There remains for determination the question of interest. It is well said that "there is no subject in the reference to which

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there is greater conflict and confusion . . . than that of interest." Agnew Co. v. Paterson Bd. of Ed., 83 N.J. Eq. 49, 67 (Ch.1914). The award of interest is usually dependent on the nature of the claim. For the purpose of the instant action, there are three types of claims presented:

(A) those by creditors with judgments;

(B) those by creditors whose claims include interest created by contract;

(C) all other claims.


Claims by Judgment Creditors.

The allowance of interest on judgments is an accepted practice in New Jersey. Simon v. N.J. Asphalt & Paving Co., 123 N.J.L. 232, 234 (Sup.Ct.1939) Between a judgment creditor and a judgment debtor, the creditor is entitled to collect not only the principal amount of the judgment but also interest thereon until the judgment is paid; this on the theory that interest is an increase of damages for the detention of the debt. Lindsay v. Boles, 61 N.J. Super. 516, 518 (Cty.Ct.1960). Further, the grant of post-judgment interest is ordinarily not an equitable matter within the court's discretion but is, as a matter of long-standing practice, routinely allowed. Bd. of Educ., City of Newark, Essex Cty. v. Levitt, 197 N.J. Super. 239, 244-45 (App.Div.1984).

The practice is reflected in R. 4:42-11(a), which sets the rate of interest on judgments at fixed percentages based on the date of entry, "except as otherwise ordered by the court and except as may be otherwise provided by law." Under the rule, judgment creditors are entitled to simple interest at the appropriate rate from the date of judgment until the date of payment. Neither the decedent's death nor the insolvency of the estate toll the running of interest period. See Lowentraut v. Jackson, 82 N.J.L. 402, 404 (E. & A. 1911) (Regardless of insolvency, creditors are entitled to their ratable share not only of principal but also of interest due on their claims).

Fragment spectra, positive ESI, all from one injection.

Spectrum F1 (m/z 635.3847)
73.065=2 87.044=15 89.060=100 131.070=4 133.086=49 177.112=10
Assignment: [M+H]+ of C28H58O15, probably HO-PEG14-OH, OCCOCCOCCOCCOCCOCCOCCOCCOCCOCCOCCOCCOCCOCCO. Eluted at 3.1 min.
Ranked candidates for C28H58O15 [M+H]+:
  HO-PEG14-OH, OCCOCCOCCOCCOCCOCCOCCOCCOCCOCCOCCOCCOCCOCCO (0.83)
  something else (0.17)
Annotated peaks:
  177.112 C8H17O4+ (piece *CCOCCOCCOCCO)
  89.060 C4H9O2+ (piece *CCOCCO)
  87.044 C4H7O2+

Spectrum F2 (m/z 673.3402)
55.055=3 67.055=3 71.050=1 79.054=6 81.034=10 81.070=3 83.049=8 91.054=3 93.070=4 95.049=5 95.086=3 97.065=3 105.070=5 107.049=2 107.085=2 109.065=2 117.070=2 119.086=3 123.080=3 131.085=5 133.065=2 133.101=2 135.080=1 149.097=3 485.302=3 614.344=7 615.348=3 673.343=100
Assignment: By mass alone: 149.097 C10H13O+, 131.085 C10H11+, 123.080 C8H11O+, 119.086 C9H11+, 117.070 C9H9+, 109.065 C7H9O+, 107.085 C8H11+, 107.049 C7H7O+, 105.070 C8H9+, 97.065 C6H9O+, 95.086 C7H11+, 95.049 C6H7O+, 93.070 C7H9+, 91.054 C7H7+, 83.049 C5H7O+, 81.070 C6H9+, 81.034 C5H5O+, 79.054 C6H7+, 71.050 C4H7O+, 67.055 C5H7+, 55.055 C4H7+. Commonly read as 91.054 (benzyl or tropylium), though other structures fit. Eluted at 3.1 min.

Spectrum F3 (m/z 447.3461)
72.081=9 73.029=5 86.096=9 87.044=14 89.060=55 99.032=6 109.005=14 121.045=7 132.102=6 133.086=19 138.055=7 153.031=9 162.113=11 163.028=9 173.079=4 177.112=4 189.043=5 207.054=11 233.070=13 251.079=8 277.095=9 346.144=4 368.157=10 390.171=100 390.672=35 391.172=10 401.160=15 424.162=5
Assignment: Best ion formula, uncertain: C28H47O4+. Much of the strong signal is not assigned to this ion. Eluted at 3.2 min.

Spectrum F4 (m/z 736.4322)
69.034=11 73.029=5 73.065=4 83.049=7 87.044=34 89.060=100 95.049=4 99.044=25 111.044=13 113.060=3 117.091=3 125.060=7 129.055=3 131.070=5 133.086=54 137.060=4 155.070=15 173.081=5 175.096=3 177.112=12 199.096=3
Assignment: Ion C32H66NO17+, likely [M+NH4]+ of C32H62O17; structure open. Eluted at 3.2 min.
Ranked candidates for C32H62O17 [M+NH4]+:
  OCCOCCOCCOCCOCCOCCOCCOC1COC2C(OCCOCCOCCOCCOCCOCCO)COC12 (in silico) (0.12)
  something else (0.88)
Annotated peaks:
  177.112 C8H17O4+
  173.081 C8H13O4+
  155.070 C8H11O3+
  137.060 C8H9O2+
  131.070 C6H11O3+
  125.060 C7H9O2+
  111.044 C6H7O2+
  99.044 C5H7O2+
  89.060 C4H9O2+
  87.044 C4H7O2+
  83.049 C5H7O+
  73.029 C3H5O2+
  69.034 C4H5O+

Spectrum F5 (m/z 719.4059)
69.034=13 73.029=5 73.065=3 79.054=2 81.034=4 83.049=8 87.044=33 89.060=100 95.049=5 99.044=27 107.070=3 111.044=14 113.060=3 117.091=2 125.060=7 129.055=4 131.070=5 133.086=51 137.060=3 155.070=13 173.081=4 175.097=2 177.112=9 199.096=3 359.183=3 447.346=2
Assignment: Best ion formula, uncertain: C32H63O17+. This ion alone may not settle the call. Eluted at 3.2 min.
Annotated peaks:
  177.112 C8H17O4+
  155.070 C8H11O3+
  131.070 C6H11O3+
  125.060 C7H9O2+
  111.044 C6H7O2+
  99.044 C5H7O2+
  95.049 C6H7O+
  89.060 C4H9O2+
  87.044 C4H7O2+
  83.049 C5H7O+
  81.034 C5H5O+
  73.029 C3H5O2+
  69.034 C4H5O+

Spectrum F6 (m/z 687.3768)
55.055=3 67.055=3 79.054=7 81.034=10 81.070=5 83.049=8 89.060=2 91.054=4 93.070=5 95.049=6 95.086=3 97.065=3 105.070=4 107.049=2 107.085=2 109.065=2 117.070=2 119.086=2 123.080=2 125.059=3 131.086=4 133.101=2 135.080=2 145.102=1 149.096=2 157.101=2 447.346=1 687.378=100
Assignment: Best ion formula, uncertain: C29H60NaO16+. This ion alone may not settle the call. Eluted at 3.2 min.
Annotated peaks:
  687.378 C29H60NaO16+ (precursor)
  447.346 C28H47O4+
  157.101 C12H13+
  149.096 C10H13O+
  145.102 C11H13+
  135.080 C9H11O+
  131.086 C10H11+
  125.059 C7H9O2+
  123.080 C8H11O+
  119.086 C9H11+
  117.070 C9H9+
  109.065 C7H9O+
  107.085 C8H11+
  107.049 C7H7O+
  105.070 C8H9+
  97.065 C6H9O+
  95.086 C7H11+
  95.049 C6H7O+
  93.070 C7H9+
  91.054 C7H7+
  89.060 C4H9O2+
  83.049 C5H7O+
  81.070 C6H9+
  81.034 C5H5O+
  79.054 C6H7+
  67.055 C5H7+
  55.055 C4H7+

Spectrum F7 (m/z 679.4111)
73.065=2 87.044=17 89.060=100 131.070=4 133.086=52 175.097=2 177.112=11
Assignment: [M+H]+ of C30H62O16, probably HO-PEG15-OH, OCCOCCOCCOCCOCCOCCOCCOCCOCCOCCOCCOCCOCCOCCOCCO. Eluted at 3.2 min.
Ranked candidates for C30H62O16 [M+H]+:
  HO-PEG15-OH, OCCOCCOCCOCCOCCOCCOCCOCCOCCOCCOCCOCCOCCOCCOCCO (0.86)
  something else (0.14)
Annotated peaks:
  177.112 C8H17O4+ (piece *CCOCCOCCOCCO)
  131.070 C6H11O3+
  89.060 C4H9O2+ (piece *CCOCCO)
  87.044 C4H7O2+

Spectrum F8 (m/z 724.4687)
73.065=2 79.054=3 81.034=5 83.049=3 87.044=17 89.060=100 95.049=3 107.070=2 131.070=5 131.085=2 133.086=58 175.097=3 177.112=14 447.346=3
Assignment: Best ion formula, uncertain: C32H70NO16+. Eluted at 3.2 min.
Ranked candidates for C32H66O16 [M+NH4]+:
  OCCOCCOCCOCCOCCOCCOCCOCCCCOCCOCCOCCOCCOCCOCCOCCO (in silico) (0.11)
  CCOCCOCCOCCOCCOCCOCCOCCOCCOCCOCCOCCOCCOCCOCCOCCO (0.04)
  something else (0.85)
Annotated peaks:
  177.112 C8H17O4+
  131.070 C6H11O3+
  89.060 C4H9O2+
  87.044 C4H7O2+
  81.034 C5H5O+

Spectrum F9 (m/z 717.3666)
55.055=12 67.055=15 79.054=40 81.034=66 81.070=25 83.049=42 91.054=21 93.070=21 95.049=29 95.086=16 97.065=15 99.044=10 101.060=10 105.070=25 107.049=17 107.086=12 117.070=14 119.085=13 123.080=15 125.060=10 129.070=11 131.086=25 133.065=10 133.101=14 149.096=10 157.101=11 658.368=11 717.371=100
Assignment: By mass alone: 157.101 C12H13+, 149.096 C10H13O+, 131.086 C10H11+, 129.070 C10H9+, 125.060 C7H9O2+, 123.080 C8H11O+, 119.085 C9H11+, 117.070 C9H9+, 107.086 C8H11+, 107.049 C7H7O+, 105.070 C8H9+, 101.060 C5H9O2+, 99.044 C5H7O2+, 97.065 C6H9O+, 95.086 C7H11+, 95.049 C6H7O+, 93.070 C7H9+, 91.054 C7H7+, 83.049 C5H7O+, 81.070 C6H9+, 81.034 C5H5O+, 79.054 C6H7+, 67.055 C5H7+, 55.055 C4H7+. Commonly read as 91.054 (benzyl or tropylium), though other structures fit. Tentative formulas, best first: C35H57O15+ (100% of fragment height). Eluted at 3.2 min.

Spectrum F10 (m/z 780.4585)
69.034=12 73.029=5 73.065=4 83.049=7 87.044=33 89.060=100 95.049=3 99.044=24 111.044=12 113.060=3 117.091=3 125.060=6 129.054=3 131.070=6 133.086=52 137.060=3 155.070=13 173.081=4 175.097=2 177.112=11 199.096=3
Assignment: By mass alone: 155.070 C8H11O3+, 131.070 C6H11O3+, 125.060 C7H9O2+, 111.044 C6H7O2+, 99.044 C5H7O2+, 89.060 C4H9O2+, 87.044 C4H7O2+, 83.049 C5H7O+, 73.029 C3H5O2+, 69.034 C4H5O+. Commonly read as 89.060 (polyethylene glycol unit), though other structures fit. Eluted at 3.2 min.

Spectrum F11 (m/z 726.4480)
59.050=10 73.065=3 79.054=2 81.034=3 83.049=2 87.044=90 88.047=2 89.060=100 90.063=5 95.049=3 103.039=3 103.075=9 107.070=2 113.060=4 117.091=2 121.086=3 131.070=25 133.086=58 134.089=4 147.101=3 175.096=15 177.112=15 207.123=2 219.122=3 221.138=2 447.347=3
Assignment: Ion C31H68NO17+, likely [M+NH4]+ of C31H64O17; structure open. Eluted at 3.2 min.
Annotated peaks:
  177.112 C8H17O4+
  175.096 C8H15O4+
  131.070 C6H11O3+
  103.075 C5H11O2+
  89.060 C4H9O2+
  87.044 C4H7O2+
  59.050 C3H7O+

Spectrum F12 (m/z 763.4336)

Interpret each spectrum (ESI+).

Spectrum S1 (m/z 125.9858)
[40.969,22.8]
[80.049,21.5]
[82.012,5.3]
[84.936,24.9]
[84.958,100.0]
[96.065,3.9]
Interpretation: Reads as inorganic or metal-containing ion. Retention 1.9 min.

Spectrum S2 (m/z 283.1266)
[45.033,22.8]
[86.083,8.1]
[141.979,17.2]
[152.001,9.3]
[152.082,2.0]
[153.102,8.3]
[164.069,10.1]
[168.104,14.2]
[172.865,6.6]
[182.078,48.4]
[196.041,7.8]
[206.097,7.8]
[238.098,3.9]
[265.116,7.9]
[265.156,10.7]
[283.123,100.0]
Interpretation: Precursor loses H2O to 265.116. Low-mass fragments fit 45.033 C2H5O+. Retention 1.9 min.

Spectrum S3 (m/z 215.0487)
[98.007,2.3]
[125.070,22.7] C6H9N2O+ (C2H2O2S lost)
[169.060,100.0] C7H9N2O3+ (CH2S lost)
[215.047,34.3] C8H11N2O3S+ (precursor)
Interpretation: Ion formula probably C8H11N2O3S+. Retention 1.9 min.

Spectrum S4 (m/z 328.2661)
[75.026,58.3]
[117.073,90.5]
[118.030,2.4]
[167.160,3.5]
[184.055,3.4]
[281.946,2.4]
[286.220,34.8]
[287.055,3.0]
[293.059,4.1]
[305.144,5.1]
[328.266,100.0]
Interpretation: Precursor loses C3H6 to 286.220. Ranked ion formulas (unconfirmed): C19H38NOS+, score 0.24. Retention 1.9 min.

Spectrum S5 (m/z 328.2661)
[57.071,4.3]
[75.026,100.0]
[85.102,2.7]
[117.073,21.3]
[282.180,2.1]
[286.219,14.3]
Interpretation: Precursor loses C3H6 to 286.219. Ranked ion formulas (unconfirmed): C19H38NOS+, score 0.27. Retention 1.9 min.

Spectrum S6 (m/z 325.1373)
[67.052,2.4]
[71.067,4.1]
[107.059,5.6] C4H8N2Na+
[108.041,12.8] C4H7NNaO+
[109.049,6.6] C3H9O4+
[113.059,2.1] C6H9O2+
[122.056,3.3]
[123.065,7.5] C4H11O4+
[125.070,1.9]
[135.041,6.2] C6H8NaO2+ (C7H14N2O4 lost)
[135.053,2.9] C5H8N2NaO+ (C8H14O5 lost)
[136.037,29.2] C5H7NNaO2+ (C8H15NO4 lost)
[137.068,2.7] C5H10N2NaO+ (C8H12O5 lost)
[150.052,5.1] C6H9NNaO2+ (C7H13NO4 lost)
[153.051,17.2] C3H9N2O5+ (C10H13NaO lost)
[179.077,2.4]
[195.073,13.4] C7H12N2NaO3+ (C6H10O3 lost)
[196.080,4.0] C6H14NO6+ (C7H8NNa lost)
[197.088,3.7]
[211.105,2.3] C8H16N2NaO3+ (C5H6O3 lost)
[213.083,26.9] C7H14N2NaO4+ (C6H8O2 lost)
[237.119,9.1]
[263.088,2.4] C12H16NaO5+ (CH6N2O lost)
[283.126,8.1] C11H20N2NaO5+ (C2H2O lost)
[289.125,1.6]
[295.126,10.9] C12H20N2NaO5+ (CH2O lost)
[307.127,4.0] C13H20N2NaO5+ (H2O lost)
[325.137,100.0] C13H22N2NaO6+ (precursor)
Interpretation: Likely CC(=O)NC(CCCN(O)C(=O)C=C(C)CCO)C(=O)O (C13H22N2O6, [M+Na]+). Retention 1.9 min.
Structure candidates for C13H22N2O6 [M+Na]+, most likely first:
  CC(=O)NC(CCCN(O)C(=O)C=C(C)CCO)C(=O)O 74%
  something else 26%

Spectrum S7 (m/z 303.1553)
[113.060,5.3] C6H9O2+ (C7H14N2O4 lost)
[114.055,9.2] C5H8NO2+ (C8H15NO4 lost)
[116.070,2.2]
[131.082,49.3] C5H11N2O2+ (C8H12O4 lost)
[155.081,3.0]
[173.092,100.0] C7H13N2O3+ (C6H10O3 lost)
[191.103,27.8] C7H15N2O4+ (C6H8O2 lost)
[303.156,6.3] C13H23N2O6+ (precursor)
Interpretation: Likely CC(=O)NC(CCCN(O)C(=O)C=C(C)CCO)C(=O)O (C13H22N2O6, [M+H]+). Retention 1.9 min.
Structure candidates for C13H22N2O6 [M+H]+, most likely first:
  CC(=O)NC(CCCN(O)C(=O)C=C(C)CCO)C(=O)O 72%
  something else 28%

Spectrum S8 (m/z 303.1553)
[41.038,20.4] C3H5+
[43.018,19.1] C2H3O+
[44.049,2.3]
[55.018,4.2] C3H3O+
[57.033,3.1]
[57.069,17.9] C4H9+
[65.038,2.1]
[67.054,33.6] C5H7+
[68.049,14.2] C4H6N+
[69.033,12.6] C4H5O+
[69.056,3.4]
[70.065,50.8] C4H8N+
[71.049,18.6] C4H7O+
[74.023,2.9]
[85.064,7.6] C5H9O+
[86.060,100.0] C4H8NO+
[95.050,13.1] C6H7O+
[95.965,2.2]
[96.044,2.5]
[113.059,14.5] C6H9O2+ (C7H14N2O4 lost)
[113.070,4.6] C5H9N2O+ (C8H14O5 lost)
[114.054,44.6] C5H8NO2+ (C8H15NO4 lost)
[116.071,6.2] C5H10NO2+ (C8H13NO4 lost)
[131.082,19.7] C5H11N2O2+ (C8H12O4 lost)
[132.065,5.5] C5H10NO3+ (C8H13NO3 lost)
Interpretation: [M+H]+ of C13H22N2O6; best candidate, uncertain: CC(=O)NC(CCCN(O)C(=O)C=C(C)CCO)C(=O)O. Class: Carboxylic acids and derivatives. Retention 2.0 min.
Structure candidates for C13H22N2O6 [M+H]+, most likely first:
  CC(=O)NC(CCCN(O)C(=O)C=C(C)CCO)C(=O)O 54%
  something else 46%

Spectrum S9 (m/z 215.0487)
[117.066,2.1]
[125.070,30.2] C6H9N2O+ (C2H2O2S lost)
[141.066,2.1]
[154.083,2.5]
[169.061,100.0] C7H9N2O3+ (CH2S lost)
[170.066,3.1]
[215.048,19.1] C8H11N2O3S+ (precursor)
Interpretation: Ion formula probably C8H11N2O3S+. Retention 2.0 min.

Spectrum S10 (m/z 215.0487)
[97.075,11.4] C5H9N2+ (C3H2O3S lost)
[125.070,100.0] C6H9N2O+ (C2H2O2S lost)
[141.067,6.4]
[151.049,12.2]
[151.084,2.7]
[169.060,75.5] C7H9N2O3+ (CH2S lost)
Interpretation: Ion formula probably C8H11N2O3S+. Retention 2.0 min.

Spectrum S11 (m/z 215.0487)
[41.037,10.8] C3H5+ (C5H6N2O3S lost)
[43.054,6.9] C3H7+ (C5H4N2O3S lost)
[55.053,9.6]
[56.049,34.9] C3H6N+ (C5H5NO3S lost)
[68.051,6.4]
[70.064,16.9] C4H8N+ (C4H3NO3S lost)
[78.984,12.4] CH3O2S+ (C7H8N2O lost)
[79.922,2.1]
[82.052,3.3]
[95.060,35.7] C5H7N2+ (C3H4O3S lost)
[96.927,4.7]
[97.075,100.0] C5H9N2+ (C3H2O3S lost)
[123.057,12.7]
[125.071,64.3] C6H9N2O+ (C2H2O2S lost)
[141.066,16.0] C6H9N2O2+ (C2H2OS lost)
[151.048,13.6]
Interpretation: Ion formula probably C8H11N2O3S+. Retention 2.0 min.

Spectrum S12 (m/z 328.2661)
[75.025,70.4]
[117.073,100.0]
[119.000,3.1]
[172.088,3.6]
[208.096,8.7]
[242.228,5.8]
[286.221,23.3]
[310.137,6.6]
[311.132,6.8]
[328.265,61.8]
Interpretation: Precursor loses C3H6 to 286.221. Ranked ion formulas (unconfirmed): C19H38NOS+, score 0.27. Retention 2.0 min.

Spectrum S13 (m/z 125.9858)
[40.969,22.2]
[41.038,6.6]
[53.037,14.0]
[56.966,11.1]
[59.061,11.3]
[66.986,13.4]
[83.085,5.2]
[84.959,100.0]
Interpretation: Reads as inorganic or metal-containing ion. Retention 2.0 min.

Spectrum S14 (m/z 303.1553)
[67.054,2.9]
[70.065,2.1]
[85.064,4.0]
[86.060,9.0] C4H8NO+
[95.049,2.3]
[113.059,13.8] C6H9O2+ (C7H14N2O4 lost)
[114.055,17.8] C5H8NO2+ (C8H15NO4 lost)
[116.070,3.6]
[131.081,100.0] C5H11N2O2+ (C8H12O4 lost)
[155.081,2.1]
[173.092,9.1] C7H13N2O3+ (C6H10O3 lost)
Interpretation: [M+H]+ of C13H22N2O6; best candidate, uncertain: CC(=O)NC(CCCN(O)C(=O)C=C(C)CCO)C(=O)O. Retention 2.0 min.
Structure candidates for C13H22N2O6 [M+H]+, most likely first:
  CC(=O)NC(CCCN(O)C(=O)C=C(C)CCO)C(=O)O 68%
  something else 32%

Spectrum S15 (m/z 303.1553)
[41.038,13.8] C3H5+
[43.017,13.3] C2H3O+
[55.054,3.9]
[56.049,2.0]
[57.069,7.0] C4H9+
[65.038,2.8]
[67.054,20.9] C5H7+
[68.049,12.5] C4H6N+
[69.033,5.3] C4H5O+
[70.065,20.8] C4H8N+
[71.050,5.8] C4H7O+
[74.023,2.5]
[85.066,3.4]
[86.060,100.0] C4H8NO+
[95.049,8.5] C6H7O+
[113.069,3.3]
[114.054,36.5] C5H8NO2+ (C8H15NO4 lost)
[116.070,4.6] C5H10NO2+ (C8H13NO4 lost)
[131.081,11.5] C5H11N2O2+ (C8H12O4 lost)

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Consequently, the judgment creditors are entitled to interest from the date of entry to the date of distribution. Nothing indicates that the judgments at issue contain any language restricting interest or that interest is unavailable by law. R. 4:42-11(a).


Interest Created by Contract.

Interest created by contract (e.g., interest provided for in promissory notes or mortgages) is a form of compensation fixed by the parties for the use, detention or forebearance of money or its equivalent. Deerhurst Estates v. Meadow Homes, 64 N.J. Super. 134, 154 (App.Div.1960). Since it is grounded in contract, it is part of the bargain struck when the loan is made. It is generally recoverable as of right along with principal. Ibid. Thus, such interest is part of the "principal claim" and not recoverable at a rate greater than that contracted. See Shadow Lawn Sav. and Loan Ass'n. v. Palmarozza, 190 N.J. Super. 314, 317 (App.Div.1983) (Plaintiff precluded from earning compound interest following default when contract did not so provide). "It is elementary that interest as compensation for the use, detention or forbearance of money is a matter of contract . . . The contract includes the method of computation, expressed or legally implied." Silverstein v. Shadow Lawn Savings & Loan, Ass'n., 51 N.J. 30, 43 (1968).

Thus, creditors whose claims include contract interest are entitled to recover that interest as of right, along with principal, as part of their overall claim. Nothing submitted by any party persuades the court that it may or should reduce the contract rates of interest or otherwise modify the protections to which the parties themselves agreed.


All Other Claims.

Prejudgment interest usually stands on a different footing than postjudgment interest or contract interest. An award of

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prejudgment interest is not determined by court rule except in tort actions. R. 4:42-11(b). Further, the allowance of prejudgment interest in contract and contract-like actions, even on liquidated claims, is not a litigant's right but rests rather in the court's discretion, required to be exercised with equitable principles and considerations in mind. Bak-A-Lum Corp., v. Alcoa Building Prod., 69 N.J. 123 (1976).